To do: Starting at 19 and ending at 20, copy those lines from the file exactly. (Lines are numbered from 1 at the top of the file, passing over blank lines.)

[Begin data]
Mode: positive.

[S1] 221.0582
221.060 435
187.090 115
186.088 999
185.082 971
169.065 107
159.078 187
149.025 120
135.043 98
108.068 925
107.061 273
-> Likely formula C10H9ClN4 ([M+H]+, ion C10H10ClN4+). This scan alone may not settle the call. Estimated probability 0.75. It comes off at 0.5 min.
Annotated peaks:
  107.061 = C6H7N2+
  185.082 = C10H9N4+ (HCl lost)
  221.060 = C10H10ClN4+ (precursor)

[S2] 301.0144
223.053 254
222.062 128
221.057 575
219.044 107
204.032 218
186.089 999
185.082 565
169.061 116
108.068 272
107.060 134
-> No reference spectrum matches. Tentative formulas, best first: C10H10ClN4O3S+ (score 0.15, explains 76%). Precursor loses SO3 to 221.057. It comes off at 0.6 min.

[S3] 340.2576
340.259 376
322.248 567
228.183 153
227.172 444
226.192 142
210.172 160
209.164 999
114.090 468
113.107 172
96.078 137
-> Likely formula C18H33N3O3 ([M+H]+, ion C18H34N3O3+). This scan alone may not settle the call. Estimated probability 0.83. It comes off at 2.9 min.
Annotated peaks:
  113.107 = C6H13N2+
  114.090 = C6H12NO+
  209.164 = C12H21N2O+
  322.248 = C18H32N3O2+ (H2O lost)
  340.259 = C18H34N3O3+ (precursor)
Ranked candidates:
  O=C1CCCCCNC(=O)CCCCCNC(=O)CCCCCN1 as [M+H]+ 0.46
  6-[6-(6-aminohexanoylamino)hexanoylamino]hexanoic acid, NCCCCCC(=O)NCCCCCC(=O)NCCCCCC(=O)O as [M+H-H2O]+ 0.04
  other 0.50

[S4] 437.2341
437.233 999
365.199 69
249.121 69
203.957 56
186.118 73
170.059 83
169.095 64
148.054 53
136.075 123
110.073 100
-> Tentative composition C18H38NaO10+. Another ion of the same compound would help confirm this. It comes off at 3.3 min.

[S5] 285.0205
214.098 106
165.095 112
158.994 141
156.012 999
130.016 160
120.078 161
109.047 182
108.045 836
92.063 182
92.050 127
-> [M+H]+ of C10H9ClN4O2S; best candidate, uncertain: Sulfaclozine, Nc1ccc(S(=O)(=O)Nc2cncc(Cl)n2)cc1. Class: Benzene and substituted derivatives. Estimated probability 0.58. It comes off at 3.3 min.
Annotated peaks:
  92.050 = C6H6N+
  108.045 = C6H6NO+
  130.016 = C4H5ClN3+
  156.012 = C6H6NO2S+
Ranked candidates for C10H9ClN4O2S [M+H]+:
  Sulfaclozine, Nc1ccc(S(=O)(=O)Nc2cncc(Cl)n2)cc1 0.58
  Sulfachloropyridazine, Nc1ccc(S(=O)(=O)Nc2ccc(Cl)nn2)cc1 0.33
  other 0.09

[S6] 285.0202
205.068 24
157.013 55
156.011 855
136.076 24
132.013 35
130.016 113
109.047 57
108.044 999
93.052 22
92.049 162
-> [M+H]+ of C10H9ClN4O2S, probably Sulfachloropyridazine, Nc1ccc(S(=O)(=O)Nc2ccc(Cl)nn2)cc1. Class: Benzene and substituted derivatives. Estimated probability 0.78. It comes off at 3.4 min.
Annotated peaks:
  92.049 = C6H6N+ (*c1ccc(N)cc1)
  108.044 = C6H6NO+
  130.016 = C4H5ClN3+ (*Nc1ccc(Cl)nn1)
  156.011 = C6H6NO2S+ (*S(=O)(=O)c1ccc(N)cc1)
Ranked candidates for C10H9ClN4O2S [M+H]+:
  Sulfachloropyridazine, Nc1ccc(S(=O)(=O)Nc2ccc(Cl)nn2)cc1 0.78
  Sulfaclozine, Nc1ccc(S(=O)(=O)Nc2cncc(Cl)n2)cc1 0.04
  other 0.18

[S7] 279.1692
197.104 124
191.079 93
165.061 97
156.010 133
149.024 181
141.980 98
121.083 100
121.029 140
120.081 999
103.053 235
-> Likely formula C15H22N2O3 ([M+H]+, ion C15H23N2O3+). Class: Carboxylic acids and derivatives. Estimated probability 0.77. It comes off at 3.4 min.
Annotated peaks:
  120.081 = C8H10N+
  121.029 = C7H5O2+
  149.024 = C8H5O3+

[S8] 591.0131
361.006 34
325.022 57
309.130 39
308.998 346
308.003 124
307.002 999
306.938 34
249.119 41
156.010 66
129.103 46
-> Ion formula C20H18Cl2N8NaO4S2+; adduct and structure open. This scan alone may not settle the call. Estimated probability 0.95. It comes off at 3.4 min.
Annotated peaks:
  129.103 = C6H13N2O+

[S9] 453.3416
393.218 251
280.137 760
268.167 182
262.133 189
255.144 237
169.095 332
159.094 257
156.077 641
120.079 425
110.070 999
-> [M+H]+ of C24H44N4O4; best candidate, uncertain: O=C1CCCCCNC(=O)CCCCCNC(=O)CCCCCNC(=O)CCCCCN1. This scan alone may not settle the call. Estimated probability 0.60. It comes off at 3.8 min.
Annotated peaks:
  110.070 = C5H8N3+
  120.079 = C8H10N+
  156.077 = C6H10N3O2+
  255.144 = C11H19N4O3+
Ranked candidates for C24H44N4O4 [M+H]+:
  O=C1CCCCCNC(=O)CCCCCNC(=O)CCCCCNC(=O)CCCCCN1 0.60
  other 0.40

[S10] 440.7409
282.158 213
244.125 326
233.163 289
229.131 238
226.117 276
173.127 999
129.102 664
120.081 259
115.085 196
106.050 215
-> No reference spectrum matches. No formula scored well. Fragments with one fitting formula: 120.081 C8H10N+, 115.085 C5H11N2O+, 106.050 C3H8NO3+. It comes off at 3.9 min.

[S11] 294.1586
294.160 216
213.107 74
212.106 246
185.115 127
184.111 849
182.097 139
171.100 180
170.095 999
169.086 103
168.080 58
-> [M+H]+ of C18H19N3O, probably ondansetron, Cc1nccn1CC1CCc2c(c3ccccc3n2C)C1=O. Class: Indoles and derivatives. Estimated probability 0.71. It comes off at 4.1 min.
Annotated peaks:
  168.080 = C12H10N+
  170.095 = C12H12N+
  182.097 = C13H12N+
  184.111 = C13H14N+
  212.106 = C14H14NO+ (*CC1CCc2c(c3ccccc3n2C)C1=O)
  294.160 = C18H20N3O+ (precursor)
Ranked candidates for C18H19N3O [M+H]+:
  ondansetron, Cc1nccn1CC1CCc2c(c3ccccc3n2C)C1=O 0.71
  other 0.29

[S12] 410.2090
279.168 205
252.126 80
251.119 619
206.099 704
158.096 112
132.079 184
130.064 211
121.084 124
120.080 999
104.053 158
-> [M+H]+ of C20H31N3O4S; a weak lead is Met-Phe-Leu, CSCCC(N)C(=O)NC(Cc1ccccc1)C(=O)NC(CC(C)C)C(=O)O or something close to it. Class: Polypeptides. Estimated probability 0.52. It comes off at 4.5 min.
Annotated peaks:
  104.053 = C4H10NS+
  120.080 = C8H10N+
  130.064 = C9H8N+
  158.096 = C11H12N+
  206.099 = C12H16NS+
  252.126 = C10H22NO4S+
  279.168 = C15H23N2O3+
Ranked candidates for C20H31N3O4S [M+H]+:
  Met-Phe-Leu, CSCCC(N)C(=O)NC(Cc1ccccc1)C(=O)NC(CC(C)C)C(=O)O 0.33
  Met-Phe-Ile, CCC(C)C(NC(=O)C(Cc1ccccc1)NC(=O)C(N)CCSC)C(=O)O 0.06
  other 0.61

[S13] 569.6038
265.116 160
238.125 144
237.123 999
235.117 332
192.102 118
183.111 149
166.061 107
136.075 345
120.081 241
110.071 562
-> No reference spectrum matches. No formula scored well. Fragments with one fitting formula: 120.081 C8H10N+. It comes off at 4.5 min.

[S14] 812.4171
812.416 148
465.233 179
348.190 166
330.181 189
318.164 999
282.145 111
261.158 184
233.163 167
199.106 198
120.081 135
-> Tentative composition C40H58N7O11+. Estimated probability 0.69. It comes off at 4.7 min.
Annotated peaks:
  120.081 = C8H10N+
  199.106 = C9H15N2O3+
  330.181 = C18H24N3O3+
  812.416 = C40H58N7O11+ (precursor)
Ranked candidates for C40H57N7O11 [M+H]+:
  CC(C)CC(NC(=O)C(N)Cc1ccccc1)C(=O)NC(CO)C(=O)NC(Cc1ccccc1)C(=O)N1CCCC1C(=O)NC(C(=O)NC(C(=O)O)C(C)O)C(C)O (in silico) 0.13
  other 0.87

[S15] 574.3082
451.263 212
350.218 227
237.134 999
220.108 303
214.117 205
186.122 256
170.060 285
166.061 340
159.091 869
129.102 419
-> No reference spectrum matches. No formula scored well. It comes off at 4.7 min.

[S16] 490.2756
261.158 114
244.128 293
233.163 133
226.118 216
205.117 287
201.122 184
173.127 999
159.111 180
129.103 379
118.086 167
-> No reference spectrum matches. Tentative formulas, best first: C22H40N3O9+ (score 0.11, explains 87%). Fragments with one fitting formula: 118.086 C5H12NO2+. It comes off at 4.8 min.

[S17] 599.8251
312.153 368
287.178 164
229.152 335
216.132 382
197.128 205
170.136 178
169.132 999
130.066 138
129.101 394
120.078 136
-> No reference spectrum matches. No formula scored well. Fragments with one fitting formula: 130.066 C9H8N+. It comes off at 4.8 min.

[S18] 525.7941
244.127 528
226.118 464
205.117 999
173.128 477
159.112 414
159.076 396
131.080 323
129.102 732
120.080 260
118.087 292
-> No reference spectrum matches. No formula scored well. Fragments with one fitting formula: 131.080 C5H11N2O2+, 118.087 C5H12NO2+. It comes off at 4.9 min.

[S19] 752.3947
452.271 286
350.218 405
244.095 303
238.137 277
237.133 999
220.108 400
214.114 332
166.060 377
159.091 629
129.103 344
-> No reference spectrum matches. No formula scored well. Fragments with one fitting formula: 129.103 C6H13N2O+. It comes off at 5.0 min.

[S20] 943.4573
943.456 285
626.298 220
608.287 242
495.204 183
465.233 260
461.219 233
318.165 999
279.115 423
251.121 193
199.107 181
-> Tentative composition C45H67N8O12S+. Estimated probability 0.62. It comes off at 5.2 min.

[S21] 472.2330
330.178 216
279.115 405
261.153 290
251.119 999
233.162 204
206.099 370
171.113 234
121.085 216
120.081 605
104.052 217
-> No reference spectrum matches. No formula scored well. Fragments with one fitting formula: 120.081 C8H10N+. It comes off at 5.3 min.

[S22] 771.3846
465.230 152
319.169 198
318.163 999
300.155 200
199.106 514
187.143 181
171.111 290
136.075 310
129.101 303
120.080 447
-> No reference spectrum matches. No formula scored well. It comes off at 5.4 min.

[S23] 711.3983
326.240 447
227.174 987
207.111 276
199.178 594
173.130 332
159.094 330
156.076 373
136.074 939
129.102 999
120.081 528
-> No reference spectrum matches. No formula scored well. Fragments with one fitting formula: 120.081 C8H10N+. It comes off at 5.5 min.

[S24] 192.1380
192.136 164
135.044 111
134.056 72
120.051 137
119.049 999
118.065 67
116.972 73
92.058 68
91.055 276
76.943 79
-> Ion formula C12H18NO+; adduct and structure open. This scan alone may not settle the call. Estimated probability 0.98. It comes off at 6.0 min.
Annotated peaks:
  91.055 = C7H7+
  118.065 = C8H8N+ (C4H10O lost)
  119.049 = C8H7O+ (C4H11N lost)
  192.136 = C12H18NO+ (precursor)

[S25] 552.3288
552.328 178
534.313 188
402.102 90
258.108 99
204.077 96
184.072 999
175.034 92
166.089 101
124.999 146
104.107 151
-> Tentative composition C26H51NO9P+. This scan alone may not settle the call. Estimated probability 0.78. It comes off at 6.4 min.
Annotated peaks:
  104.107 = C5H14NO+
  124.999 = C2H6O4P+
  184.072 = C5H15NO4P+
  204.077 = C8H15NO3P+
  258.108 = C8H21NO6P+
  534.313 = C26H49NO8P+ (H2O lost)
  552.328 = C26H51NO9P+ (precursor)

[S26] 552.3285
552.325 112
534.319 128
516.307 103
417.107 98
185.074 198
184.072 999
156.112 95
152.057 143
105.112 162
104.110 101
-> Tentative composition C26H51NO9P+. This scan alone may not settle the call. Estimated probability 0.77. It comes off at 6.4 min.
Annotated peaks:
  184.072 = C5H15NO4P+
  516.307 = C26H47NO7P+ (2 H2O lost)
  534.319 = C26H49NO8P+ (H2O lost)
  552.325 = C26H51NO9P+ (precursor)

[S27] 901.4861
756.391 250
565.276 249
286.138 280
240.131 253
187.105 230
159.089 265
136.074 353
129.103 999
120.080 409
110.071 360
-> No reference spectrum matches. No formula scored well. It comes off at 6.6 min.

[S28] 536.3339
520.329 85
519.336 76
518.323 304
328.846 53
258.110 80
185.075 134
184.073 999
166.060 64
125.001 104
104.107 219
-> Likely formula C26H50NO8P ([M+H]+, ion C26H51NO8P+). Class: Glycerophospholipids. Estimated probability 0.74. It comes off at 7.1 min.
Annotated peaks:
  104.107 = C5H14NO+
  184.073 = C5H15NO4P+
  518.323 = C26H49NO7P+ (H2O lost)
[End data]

223.053 254
222.062 128